It is getting to the point where users can't go on social media without reading about yet another tragedy as violence continues to sweep the nation.

There are many benefits to having social media playing a pivotal role in how we consume news. Not only is it a way to share the stories about the lives lost as of late, but it's also a platform to voice opinions and to organize peaceful protests.

Now, thanks to live video streaming features on many platforms, users have turned into citizen journalists. Facebook may want users to share their lives with the world using Facebook Live, but the types of videos live broadcasted may not always be pretty.

For example, Diamond Reynolds from Minnesota used Facebook Live to share what happened after her fiancé Philando Castile was fatally shot by police.

The video was initially viewed 2.5 million times before it was removed from Facebook and then later reinstated with a warning label that reads, "This video contains graphic content and may be upsetting to some people." Facebook claims it was removed because of a technical error. The video has since been viewed more than five million times.

Reynolds' Live video continued to make its way on Facebook, which consists of the woman narrating what happened as Castile lay back in the passenger seat bleeding while her four-year-old was in the back seat.

This traffic stop-turned tragedy happened right after another black man lost his life in Louisiana. Alton Sterling was fatally shot by two Baton Rouge police officers while being held down on the ground.

Although the 48-second video was not live-streamed, it was too widely shared on Facebook and caused an uproar. There has since been another video that has surfaced from a different angle, with both videos being filmed by bystanders.

Since these tragedies, Facebook's News Feeds have been filled with users sharing these videos.

Just when the internet seemed fed up with all the violence, more videos captured on smartphones were shared to social platforms. This time, they showed the shootout in the Dallas, Texas sniper attack where five police officers were killed and 11 injured by alleged gunman Micah Xavier Johnson, who was later killed by a bomb squad robot.

The shootout happened on Thursday night during a peaceful Black Lives Matter protest for the two men killed by police.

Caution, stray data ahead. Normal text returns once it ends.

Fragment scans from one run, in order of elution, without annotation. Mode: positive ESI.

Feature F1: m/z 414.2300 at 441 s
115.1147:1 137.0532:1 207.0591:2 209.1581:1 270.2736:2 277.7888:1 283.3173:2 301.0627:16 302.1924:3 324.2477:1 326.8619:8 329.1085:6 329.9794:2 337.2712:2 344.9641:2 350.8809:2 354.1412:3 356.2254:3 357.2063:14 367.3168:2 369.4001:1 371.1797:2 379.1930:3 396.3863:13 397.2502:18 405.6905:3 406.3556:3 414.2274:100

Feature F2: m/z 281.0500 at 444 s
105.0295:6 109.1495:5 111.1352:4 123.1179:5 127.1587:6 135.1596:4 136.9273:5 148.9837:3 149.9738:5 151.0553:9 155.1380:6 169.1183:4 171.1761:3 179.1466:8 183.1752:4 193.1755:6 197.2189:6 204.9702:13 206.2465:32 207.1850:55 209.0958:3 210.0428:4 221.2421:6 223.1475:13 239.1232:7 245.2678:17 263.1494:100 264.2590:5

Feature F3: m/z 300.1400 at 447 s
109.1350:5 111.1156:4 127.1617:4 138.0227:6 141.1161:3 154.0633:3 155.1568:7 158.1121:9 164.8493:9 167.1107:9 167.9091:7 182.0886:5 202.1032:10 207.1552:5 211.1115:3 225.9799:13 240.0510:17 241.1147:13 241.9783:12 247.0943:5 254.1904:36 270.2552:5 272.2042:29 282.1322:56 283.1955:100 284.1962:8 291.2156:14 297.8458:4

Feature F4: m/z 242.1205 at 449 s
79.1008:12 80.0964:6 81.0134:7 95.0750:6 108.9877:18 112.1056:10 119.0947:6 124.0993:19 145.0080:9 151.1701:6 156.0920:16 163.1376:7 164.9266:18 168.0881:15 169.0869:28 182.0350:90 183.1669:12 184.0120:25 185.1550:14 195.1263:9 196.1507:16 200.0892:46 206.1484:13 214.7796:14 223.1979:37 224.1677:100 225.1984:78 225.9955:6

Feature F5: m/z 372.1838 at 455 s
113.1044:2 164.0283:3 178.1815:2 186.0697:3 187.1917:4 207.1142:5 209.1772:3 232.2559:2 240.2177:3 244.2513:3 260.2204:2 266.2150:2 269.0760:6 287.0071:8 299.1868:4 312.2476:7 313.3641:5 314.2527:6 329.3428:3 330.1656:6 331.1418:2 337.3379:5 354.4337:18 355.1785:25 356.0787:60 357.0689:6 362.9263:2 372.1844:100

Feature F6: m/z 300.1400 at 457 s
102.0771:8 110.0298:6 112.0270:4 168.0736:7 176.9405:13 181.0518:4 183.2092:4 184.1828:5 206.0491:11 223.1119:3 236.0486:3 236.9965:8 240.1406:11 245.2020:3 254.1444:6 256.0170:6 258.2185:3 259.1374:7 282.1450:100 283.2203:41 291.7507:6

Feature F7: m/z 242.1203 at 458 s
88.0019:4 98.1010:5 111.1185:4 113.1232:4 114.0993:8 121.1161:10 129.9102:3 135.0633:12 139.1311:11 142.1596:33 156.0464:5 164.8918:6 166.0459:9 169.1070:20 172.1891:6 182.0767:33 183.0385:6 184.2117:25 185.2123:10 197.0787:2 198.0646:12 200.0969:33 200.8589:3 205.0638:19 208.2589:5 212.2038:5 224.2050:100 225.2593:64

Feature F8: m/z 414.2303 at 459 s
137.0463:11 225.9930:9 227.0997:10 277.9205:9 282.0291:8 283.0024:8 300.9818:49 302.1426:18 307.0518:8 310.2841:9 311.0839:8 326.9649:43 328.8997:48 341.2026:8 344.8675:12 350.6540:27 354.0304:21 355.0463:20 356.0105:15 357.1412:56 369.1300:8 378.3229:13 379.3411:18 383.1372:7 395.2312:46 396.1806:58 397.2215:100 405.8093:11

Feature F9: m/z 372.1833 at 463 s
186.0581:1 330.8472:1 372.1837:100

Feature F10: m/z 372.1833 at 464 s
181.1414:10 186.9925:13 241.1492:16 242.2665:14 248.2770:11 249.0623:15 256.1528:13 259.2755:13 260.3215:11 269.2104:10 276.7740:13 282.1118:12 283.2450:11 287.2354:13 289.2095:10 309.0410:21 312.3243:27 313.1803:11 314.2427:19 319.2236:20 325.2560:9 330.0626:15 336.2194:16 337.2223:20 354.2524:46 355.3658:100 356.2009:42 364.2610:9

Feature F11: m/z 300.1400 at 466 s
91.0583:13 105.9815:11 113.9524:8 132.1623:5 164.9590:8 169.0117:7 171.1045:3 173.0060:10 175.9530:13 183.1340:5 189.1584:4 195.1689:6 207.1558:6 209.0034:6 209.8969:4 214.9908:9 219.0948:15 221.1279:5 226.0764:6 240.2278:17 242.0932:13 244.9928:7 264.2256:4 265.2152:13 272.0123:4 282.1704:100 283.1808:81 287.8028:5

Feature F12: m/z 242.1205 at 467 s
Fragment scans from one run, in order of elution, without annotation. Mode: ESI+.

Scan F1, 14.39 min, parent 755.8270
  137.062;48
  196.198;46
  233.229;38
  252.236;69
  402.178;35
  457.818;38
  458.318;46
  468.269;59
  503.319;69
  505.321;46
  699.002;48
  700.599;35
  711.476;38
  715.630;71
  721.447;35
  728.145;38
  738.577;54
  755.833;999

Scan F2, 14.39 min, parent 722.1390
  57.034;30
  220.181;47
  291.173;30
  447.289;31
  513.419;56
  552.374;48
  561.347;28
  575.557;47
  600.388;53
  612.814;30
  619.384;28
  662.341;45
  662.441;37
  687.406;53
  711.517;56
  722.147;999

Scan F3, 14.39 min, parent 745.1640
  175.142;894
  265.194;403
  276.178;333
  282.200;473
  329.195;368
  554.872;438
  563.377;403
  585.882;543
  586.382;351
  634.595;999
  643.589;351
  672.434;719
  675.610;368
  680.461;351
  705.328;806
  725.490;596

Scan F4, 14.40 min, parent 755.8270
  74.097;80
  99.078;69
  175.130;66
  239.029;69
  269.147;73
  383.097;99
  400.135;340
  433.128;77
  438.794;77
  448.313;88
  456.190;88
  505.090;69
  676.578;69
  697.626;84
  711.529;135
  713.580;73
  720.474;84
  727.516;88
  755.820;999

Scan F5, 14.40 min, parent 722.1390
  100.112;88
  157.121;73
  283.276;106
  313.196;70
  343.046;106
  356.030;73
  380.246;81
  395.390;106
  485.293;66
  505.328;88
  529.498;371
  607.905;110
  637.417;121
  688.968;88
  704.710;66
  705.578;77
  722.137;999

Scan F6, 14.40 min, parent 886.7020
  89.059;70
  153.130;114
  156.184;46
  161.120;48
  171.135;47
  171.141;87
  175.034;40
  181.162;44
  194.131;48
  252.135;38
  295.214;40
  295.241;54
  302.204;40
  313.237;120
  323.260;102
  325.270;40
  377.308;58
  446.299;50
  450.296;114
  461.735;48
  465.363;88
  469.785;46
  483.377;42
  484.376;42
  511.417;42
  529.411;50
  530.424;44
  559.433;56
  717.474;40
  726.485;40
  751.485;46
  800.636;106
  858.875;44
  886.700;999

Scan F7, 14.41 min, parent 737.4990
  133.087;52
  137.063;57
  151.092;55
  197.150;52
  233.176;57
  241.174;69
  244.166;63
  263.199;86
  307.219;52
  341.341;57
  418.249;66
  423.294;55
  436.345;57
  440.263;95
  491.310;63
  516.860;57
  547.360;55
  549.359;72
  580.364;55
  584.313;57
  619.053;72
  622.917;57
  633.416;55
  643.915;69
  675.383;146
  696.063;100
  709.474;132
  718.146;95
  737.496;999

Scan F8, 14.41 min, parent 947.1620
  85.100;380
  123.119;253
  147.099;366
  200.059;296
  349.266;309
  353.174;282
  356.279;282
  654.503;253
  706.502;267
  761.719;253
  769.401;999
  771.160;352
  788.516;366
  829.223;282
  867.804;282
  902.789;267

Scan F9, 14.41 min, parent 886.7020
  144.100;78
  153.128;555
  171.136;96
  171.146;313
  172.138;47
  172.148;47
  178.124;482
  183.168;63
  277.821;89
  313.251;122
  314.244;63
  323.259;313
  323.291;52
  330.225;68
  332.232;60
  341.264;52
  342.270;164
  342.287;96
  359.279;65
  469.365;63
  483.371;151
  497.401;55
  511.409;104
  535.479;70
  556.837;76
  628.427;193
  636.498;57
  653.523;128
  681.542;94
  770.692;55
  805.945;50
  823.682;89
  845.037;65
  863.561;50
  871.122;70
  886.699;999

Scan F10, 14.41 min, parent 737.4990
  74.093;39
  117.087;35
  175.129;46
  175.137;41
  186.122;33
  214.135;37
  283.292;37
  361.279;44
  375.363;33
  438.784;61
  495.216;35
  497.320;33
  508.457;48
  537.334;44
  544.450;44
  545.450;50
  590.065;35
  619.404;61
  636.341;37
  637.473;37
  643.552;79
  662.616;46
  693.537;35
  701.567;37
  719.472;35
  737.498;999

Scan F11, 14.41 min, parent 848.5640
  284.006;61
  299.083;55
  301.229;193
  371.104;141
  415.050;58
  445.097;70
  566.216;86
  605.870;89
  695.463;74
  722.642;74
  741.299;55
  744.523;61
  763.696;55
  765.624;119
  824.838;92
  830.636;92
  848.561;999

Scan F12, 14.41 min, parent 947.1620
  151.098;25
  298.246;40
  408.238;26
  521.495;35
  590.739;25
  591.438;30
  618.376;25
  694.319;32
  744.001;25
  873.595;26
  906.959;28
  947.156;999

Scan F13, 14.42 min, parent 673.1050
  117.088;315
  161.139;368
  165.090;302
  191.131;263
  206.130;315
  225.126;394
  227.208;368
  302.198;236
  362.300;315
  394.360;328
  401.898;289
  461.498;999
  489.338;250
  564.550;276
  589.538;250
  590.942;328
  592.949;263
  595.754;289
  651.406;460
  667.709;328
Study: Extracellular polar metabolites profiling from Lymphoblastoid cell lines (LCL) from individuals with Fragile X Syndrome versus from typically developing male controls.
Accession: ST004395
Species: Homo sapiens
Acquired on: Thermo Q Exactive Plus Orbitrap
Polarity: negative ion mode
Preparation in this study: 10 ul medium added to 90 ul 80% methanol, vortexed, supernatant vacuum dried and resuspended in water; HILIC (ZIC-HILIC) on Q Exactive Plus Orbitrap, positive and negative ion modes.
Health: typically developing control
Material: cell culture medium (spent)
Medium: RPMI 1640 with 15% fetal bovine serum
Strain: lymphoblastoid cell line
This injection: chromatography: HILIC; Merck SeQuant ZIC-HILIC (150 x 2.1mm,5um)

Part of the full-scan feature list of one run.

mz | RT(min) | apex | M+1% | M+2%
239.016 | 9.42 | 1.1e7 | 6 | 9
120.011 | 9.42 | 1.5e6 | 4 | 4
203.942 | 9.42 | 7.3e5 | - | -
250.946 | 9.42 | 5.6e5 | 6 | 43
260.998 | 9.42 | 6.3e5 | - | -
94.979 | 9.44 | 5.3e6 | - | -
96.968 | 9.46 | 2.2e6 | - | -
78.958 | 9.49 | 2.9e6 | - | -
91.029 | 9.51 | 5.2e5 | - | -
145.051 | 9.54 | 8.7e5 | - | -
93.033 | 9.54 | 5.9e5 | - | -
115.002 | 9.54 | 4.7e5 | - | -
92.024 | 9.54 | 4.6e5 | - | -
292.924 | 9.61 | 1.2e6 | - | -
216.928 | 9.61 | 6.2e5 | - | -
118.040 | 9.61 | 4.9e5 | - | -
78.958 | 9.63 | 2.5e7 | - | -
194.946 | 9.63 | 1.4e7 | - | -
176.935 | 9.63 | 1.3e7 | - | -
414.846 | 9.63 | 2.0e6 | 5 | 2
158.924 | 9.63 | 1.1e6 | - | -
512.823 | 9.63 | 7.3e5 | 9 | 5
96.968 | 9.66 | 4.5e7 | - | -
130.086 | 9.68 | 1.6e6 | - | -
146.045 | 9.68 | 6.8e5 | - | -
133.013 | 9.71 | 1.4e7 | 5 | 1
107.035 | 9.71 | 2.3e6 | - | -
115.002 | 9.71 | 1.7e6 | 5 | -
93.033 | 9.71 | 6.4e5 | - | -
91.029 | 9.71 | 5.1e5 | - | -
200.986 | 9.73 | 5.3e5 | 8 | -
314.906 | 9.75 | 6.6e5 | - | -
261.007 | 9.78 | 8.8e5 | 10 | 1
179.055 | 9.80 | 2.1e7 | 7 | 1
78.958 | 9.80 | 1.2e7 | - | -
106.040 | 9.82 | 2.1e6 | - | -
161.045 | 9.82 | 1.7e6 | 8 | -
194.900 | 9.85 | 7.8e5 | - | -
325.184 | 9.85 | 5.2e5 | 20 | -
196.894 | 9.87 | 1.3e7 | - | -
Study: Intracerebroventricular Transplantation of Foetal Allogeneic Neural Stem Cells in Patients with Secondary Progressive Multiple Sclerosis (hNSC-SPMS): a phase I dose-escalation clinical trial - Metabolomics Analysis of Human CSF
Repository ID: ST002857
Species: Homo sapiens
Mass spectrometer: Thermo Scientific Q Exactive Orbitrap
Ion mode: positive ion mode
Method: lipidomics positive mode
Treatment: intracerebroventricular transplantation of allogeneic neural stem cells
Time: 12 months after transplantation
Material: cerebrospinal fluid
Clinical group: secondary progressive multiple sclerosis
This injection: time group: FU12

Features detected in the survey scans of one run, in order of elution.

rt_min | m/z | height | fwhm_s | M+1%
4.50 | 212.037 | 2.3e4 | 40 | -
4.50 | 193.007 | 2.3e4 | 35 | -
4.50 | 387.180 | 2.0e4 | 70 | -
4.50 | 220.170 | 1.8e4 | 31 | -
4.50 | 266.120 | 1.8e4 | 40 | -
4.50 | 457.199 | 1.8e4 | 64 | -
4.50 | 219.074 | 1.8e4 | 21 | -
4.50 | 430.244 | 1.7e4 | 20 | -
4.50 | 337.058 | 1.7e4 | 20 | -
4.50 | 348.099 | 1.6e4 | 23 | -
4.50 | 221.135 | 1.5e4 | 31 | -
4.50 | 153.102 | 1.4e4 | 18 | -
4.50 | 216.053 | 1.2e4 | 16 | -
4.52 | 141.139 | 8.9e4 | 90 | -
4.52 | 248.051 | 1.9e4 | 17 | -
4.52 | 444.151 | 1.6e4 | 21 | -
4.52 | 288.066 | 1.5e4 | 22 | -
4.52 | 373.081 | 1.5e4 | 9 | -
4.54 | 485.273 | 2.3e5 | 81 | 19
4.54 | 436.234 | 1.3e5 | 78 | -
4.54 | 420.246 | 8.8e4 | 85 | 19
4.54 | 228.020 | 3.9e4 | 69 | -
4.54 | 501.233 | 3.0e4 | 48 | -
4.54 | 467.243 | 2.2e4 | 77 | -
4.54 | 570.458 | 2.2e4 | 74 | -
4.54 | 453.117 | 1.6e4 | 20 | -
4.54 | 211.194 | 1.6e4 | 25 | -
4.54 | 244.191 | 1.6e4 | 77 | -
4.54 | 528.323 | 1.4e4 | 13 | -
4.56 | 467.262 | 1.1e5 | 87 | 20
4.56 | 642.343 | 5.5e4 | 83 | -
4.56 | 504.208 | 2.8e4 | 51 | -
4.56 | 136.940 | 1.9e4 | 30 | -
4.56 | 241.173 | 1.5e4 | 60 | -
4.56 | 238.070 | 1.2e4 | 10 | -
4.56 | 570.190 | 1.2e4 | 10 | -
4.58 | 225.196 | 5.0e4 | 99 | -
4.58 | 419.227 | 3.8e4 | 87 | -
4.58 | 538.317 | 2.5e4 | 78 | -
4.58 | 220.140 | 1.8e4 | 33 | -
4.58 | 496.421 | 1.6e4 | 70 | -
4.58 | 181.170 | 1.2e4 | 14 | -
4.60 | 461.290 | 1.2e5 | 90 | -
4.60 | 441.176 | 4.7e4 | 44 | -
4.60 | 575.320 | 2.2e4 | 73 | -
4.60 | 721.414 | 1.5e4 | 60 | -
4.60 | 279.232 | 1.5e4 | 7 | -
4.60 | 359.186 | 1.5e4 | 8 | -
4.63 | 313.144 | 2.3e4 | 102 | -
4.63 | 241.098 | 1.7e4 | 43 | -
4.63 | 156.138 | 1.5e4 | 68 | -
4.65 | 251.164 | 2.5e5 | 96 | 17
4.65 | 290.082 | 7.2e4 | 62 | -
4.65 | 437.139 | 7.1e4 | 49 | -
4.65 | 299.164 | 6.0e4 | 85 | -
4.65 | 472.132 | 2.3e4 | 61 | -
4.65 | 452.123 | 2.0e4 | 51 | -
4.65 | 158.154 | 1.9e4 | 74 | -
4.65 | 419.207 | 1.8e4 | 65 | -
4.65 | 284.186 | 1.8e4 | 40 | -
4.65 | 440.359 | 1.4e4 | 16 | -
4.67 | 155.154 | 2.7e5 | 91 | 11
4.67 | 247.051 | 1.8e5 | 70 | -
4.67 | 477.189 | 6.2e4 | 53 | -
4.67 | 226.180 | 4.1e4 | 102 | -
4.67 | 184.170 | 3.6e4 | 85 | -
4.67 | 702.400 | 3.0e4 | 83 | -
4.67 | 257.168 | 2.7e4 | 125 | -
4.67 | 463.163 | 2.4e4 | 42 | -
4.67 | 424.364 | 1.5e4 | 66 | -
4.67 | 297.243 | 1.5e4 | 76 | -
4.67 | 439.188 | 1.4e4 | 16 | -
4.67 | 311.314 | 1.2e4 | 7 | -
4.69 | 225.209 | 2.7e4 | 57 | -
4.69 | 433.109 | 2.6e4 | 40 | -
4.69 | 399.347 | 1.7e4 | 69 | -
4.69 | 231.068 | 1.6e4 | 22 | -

Facebook user Michael Bautista live-streamed from Dallas what was happening, with the video gaining more than 5.3 million views. A warning has also been added to the video for its graphic content.

Scrolling through the News Feed over the past three days, it has been hard not to see these videos appear — and it's not just on Facebook.

Snapchat currently has a Live Story called "Police Protests Erupt Nationwide" to share coverage of the nationwide police protests. However, users also captured footage of the alleged gunman opening fire in Dallas, as well as what the scene looked like from those who were at the exact location to the shootout or close by.

As the Snaps go from peaceful protesting to the violence against police officers, Snapchat also displays a warning to advise about the graphic content about to be seen.

The Snaps include people running, the sound of gunshots, police cars racing down the streets and those seeking protection.

Videos have also been shared on Twitter and Periscope, with the Dallas Police Department live-streaming a conference on Periscope on Thursday.

The positive thing about sharing videos like these live is that the stories of the lives lost may not have seen the light of day if they were not broadcasted in that moment. This goes to show the importance of citizen journalism.

While it also allows users to express their first amendment right, should social media really allow people to live broadcast murders? Where does the line fall between broadcasting events in such a raw form and censoring them so Timelines and Stories aren't filled with bloodbaths and extreme violence?

Should there be community standards? Will Facebook prevent users from sharing these types of videos in the future?

At least adding a warning is a happy medium for both the company and the user.

These stories are important to tell, and live videos allow those everyday people who happen to be in trenches tell them before bias and news outlets begin to make angles or edit the truth. Facebook wanted to be a place for news, and now it is, thanks to Live videos.

Photo: Kirill Kniazev | Flickr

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